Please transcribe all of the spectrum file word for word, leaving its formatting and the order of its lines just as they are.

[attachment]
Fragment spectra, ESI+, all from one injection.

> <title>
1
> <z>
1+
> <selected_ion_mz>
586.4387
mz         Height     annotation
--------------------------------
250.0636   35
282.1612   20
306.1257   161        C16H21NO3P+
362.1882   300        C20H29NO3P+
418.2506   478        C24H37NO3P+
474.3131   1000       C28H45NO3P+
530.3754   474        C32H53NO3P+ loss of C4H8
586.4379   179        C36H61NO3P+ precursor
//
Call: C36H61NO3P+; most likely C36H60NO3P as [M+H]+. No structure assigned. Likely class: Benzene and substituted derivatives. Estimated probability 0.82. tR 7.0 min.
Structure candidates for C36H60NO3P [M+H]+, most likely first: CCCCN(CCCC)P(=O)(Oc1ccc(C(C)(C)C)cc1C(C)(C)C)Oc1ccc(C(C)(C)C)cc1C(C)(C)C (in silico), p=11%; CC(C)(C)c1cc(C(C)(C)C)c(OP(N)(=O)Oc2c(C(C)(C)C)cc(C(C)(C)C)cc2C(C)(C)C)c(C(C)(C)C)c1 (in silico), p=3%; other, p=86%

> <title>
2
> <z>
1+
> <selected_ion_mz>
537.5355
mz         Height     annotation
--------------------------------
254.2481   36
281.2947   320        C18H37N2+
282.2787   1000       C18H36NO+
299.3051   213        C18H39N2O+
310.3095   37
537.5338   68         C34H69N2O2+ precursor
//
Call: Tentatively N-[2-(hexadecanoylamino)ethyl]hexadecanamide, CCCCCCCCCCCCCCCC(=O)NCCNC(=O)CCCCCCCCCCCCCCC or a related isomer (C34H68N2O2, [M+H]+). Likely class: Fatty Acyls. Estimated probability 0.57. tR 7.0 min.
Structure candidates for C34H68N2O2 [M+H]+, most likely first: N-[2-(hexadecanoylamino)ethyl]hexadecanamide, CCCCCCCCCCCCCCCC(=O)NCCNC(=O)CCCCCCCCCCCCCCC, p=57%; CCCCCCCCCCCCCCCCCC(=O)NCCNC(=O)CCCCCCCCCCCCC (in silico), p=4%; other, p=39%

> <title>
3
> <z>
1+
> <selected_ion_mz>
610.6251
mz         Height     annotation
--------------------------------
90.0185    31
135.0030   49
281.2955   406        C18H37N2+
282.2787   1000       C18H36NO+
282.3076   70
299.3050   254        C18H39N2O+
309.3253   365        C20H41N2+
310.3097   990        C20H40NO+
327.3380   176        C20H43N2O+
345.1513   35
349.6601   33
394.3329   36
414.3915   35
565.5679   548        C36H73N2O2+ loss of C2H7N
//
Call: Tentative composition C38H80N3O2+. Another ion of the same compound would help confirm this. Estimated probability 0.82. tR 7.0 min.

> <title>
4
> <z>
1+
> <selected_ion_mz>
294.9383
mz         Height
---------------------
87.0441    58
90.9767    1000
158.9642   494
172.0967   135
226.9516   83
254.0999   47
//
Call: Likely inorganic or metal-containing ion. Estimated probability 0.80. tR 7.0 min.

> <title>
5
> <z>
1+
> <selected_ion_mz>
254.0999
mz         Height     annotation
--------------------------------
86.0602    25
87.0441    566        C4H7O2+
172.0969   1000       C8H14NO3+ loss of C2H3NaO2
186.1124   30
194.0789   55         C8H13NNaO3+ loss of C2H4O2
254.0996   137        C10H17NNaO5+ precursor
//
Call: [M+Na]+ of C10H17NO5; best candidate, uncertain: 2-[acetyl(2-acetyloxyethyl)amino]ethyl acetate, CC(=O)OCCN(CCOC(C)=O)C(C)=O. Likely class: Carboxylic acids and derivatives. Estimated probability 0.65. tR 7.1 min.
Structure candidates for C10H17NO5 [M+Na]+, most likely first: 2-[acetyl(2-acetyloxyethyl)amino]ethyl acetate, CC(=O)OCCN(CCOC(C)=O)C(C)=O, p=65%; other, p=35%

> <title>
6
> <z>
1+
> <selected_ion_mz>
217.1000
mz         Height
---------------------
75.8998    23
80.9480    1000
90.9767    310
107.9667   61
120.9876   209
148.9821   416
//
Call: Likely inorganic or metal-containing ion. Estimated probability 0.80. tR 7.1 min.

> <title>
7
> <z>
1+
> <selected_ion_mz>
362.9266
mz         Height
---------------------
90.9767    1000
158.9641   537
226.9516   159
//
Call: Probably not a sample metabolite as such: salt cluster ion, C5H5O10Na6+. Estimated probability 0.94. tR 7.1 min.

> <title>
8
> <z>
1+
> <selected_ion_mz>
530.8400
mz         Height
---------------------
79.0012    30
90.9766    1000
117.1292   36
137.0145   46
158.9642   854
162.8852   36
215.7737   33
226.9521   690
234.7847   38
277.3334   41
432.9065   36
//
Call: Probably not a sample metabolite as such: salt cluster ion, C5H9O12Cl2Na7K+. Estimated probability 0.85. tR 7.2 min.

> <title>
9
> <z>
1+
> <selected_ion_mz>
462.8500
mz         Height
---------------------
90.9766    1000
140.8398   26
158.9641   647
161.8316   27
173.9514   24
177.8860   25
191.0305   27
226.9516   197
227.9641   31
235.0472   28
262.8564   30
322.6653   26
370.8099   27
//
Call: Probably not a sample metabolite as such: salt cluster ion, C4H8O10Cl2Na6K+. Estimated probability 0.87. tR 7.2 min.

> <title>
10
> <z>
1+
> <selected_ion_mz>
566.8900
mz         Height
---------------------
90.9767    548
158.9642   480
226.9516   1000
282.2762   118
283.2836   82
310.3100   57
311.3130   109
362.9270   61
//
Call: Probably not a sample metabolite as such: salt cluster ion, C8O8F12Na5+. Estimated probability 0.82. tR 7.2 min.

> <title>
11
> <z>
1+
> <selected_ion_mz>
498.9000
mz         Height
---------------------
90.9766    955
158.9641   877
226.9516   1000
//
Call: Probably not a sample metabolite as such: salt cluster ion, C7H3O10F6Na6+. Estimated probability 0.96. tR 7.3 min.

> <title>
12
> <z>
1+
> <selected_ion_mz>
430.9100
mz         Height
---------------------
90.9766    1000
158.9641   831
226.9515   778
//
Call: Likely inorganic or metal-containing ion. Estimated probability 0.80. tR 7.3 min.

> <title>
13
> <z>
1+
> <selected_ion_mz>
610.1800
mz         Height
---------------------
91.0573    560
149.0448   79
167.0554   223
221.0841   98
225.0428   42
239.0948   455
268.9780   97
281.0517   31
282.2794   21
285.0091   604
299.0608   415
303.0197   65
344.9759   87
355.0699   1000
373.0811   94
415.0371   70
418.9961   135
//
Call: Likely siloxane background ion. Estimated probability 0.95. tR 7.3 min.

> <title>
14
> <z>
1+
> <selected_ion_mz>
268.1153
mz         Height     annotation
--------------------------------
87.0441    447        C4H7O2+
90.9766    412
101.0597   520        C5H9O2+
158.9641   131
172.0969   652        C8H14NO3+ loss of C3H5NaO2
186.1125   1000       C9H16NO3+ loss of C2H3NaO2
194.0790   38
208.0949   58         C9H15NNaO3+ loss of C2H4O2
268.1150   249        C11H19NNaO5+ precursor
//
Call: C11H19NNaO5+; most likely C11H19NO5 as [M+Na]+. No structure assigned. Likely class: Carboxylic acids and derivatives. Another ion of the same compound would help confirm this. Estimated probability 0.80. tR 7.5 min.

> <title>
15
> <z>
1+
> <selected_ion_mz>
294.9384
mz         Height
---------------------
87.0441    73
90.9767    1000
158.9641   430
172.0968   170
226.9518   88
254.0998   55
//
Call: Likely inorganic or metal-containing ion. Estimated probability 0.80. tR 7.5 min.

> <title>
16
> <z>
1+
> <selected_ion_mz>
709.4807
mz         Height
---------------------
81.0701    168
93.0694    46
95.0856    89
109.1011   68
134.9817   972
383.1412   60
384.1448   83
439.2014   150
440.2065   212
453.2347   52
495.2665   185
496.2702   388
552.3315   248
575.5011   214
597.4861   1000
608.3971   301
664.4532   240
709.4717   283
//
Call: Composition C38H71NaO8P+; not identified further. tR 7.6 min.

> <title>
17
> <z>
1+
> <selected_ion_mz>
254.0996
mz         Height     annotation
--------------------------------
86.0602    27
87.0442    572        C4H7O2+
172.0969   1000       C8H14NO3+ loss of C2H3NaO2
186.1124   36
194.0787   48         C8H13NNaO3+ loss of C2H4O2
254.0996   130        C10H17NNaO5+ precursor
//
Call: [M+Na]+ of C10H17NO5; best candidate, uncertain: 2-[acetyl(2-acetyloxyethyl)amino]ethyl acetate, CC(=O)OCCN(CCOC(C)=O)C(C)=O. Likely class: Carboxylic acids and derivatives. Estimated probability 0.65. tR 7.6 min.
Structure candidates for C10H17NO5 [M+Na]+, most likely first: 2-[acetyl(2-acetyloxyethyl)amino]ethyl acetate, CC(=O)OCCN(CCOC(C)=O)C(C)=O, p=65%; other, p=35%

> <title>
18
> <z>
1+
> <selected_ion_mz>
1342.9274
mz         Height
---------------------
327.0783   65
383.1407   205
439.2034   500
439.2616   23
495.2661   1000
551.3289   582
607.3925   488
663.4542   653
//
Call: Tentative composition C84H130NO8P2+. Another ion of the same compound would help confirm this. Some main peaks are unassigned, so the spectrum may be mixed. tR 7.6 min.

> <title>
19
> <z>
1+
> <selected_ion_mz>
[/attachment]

Fragment spectra, ESI+, all from one injection.

> <title>
1
> <z>
1+
> <selected_ion_mz>
586.4387
mz         Height     annotation
--------------------------------
250.0636   35
282.1612   20
306.1257   161        C16H21NO3P+
362.1882   300        C20H29NO3P+
418.2506   478        C24H37NO3P+
474.3131   1000       C28H45NO3P+
530.3754   474        C32H53NO3P+ loss of C4H8
586.4379   179        C36H61NO3P+ precursor
//
Call: C36H61NO3P+; most likely C36H60NO3P as [M+H]+. No structure assigned. Likely class: Benzene and substituted derivatives. Estimated probability 0.82. tR 7.0 min.
Structure candidates for C36H60NO3P [M+H]+, most likely first: CCCCN(CCCC)P(=O)(Oc1ccc(C(C)(C)C)cc1C(C)(C)C)Oc1ccc(C(C)(C)C)cc1C(C)(C)C (in silico), p=11%; CC(C)(C)c1cc(C(C)(C)C)c(OP(N)(=O)Oc2c(C(C)(C)C)cc(C(C)(C)C)cc2C(C)(C)C)c(C(C)(C)C)c1 (in silico), p=3%; other, p=86%

> <title>
2
> <z>
1+
> <selected_ion_mz>
537.5355
mz         Height     annotation
--------------------------------
254.2481   36
281.2947   320        C18H37N2+
282.2787   1000       C18H36NO+
299.3051   213        C18H39N2O+
310.3095   37
537.5338   68         C34H69N2O2+ precursor
//
Call: Tentatively N-[2-(hexadecanoylamino)ethyl]hexadecanamide, CCCCCCCCCCCCCCCC(=O)NCCNC(=O)CCCCCCCCCCCCCCC or a related isomer (C34H68N2O2, [M+H]+). Likely class: Fatty Acyls. Estimated probability 0.57. tR 7.0 min.
Structure candidates for C34H68N2O2 [M+H]+, most likely first: N-[2-(hexadecanoylamino)ethyl]hexadecanamide, CCCCCCCCCCCCCCCC(=O)NCCNC(=O)CCCCCCCCCCCCCCC, p=57%; CCCCCCCCCCCCCCCCCC(=O)NCCNC(=O)CCCCCCCCCCCCC (in silico), p=4%; other, p=39%

> <title>
3
> <z>
1+
> <selected_ion_mz>
610.6251
mz         Height     annotation
--------------------------------
90.0185    31
135.0030   49
281.2955   406        C18H37N2+
282.2787   1000       C18H36NO+
282.3076   70
299.3050   254        C18H39N2O+
309.3253   365        C20H41N2+
310.3097   990        C20H40NO+
327.3380   176        C20H43N2O+
345.1513   35
349.6601   33
394.3329   36
414.3915   35
565.5679   548        C36H73N2O2+ loss of C2H7N
//
Call: Tentative composition C38H80N3O2+. Another ion of the same compound would help confirm this. Estimated probability 0.82. tR 7.0 min.

> <title>
4
> <z>
1+
> <selected_ion_mz>
294.9383
mz         Height
---------------------
87.0441    58
90.9767    1000
158.9642   494
172.0967   135
226.9516   83
254.0999   47
//
Call: Likely inorganic or metal-containing ion. Estimated probability 0.80. tR 7.0 min.

> <title>
5
> <z>
1+
> <selected_ion_mz>
254.0999
mz         Height     annotation
--------------------------------
86.0602    25
87.0441    566        C4H7O2+
172.0969   1000       C8H14NO3+ loss of C2H3NaO2
186.1124   30
194.0789   55         C8H13NNaO3+ loss of C2H4O2
254.0996   137        C10H17NNaO5+ precursor
//
Call: [M+Na]+ of C10H17NO5; best candidate, uncertain: 2-[acetyl(2-acetyloxyethyl)amino]ethyl acetate, CC(=O)OCCN(CCOC(C)=O)C(C)=O. Likely class: Carboxylic acids and derivatives. Estimated probability 0.65. tR 7.1 min.
Structure candidates for C10H17NO5 [M+Na]+, most likely first: 2-[acetyl(2-acetyloxyethyl)amino]ethyl acetate, CC(=O)OCCN(CCOC(C)=O)C(C)=O, p=65%; other, p=35%

> <title>
6
> <z>
1+
> <selected_ion_mz>
217.1000
mz         Height
---------------------
75.8998    23
80.9480    1000
90.9767    310
107.9667   61
120.9876   209
148.9821   416
//
Call: Likely inorganic or metal-containing ion. Estimated probability 0.80. tR 7.1 min.

> <title>
7
> <z>
1+
> <selected_ion_mz>
362.9266
mz         Height
---------------------
90.9767    1000
158.9641   537
226.9516   159
//
Call: Probably not a sample metabolite as such: salt cluster ion, C5H5O10Na6+. Estimated probability 0.94. tR 7.1 min.

> <title>
8
> <z>
1+
> <selected_ion_mz>
530.8400
mz         Height
---------------------
79.0012    30
90.9766    1000
117.1292   36
137.0145   46
158.9642   854
162.8852   36
215.7737   33
226.9521   690
234.7847   38
277.3334   41
432.9065   36
//
Call: Probably not a sample metabolite as such: salt cluster ion, C5H9O12Cl2Na7K+. Estimated probability 0.85. tR 7.2 min.

> <title>
9
> <z>
1+
> <selected_ion_mz>
462.8500
mz         Height
---------------------
90.9766    1000
140.8398   26
158.9641   647
161.8316   27
173.9514   24
177.8860   25
191.0305   27
226.9516   197
227.9641   31
235.0472   28
262.8564   30
322.6653   26
370.8099   27
//
Call: Probably not a sample metabolite as such: salt cluster ion, C4H8O10Cl2Na6K+. Estimated probability 0.87. tR 7.2 min.

> <title>
10
> <z>
1+
> <selected_ion_mz>
566.8900
mz         Height
---------------------
90.9767    548
158.9642   480
226.9516   1000
282.2762   118
283.2836   82
310.3100   57
311.3130   109
362.9270   61
//
Call: Probably not a sample metabolite as such: salt cluster ion, C8O8F12Na5+. Estimated probability 0.82. tR 7.2 min.

> <title>
11
> <z>
1+
> <selected_ion_mz>
498.9000
mz         Height
---------------------
90.9766    955
158.9641   877
226.9516   1000
//
Call: Probably not a sample metabolite as such: salt cluster ion, C7H3O10F6Na6+. Estimated probability 0.96. tR 7.3 min.

> <title>
12
> <z>
1+
> <selected_ion_mz>
430.9100
mz         Height
---------------------
90.9766    1000
158.9641   831
226.9515   778
//
Call: Likely inorganic or metal-containing ion. Estimated probability 0.80. tR 7.3 min.

> <title>
13
> <z>
1+
> <selected_ion_mz>
610.1800
mz         Height
---------------------
91.0573    560
149.0448   79
167.0554   223
221.0841   98
225.0428   42
239.0948   455
268.9780   97
281.0517   31
282.2794   21
285.0091   604
299.0608   415
303.0197   65
344.9759   87
355.0699   1000
373.0811   94
415.0371   70
418.9961   135
//
Call: Likely siloxane background ion. Estimated probability 0.95. tR 7.3 min.

> <title>
14
> <z>
1+
> <selected_ion_mz>
268.1153
mz         Height     annotation
--------------------------------
87.0441    447        C4H7O2+
90.9766    412
101.0597   520        C5H9O2+
158.9641   131
172.0969   652        C8H14NO3+ loss of C3H5NaO2
186.1125   1000       C9H16NO3+ loss of C2H3NaO2
194.0790   38
208.0949   58         C9H15NNaO3+ loss of C2H4O2
268.1150   249        C11H19NNaO5+ precursor
//
Call: C11H19NNaO5+; most likely C11H19NO5 as [M+Na]+. No structure assigned. Likely class: Carboxylic acids and derivatives. Another ion of the same compound would help confirm this. Estimated probability 0.80. tR 7.5 min.

> <title>
15
> <z>
1+
> <selected_ion_mz>
294.9384
mz         Height
---------------------
87.0441    73
90.9767    1000
158.9641   430
172.0968   170
226.9518   88
254.0998   55
//
Call: Likely inorganic or metal-containing ion. Estimated probability 0.80. tR 7.5 min.

> <title>
16
> <z>
1+
> <selected_ion_mz>
709.4807
mz         Height
---------------------
81.0701    168
93.0694    46
95.0856    89
109.1011   68
134.9817   972
383.1412   60
384.1448   83
439.2014   150
440.2065   212
453.2347   52
495.2665   185
496.2702   388
552.3315   248
575.5011   214
597.4861   1000
608.3971   301
664.4532   240
709.4717   283
//
Call: Composition C38H71NaO8P+; not identified further. tR 7.6 min.

> <title>
17
> <z>
1+
> <selected_ion_mz>
254.0996
mz         Height     annotation
--------------------------------
86.0602    27
87.0442    572        C4H7O2+
172.0969   1000       C8H14NO3+ loss of C2H3NaO2
186.1124   36
194.0787   48         C8H13NNaO3+ loss of C2H4O2
254.0996   130        C10H17NNaO5+ precursor
//
Call: [M+Na]+ of C10H17NO5; best candidate, uncertain: 2-[acetyl(2-acetyloxyethyl)amino]ethyl acetate, CC(=O)OCCN(CCOC(C)=O)C(C)=O. Likely class: Carboxylic acids and derivatives. Estimated probability 0.65. tR 7.6 min.
Structure candidates for C10H17NO5 [M+Na]+, most likely first: 2-[acetyl(2-acetyloxyethyl)amino]ethyl acetate, CC(=O)OCCN(CCOC(C)=O)C(C)=O, p=65%; other, p=35%

> <title>
18
> <z>
1+
> <selected_ion_mz>
1342.9274
mz         Height
---------------------
327.0783   65
383.1407   205
439.2034   500
439.2616   23
495.2661   1000
551.3289   582
607.3925   488
663.4542   653
//
Call: Tentative composition C84H130NO8P2+. Another ion of the same compound would help confirm this. Some main peaks are unassigned, so the spectrum may be mixed. tR 7.6 min.

> <title>
19
> <z>
1+
> <selected_ion_mz>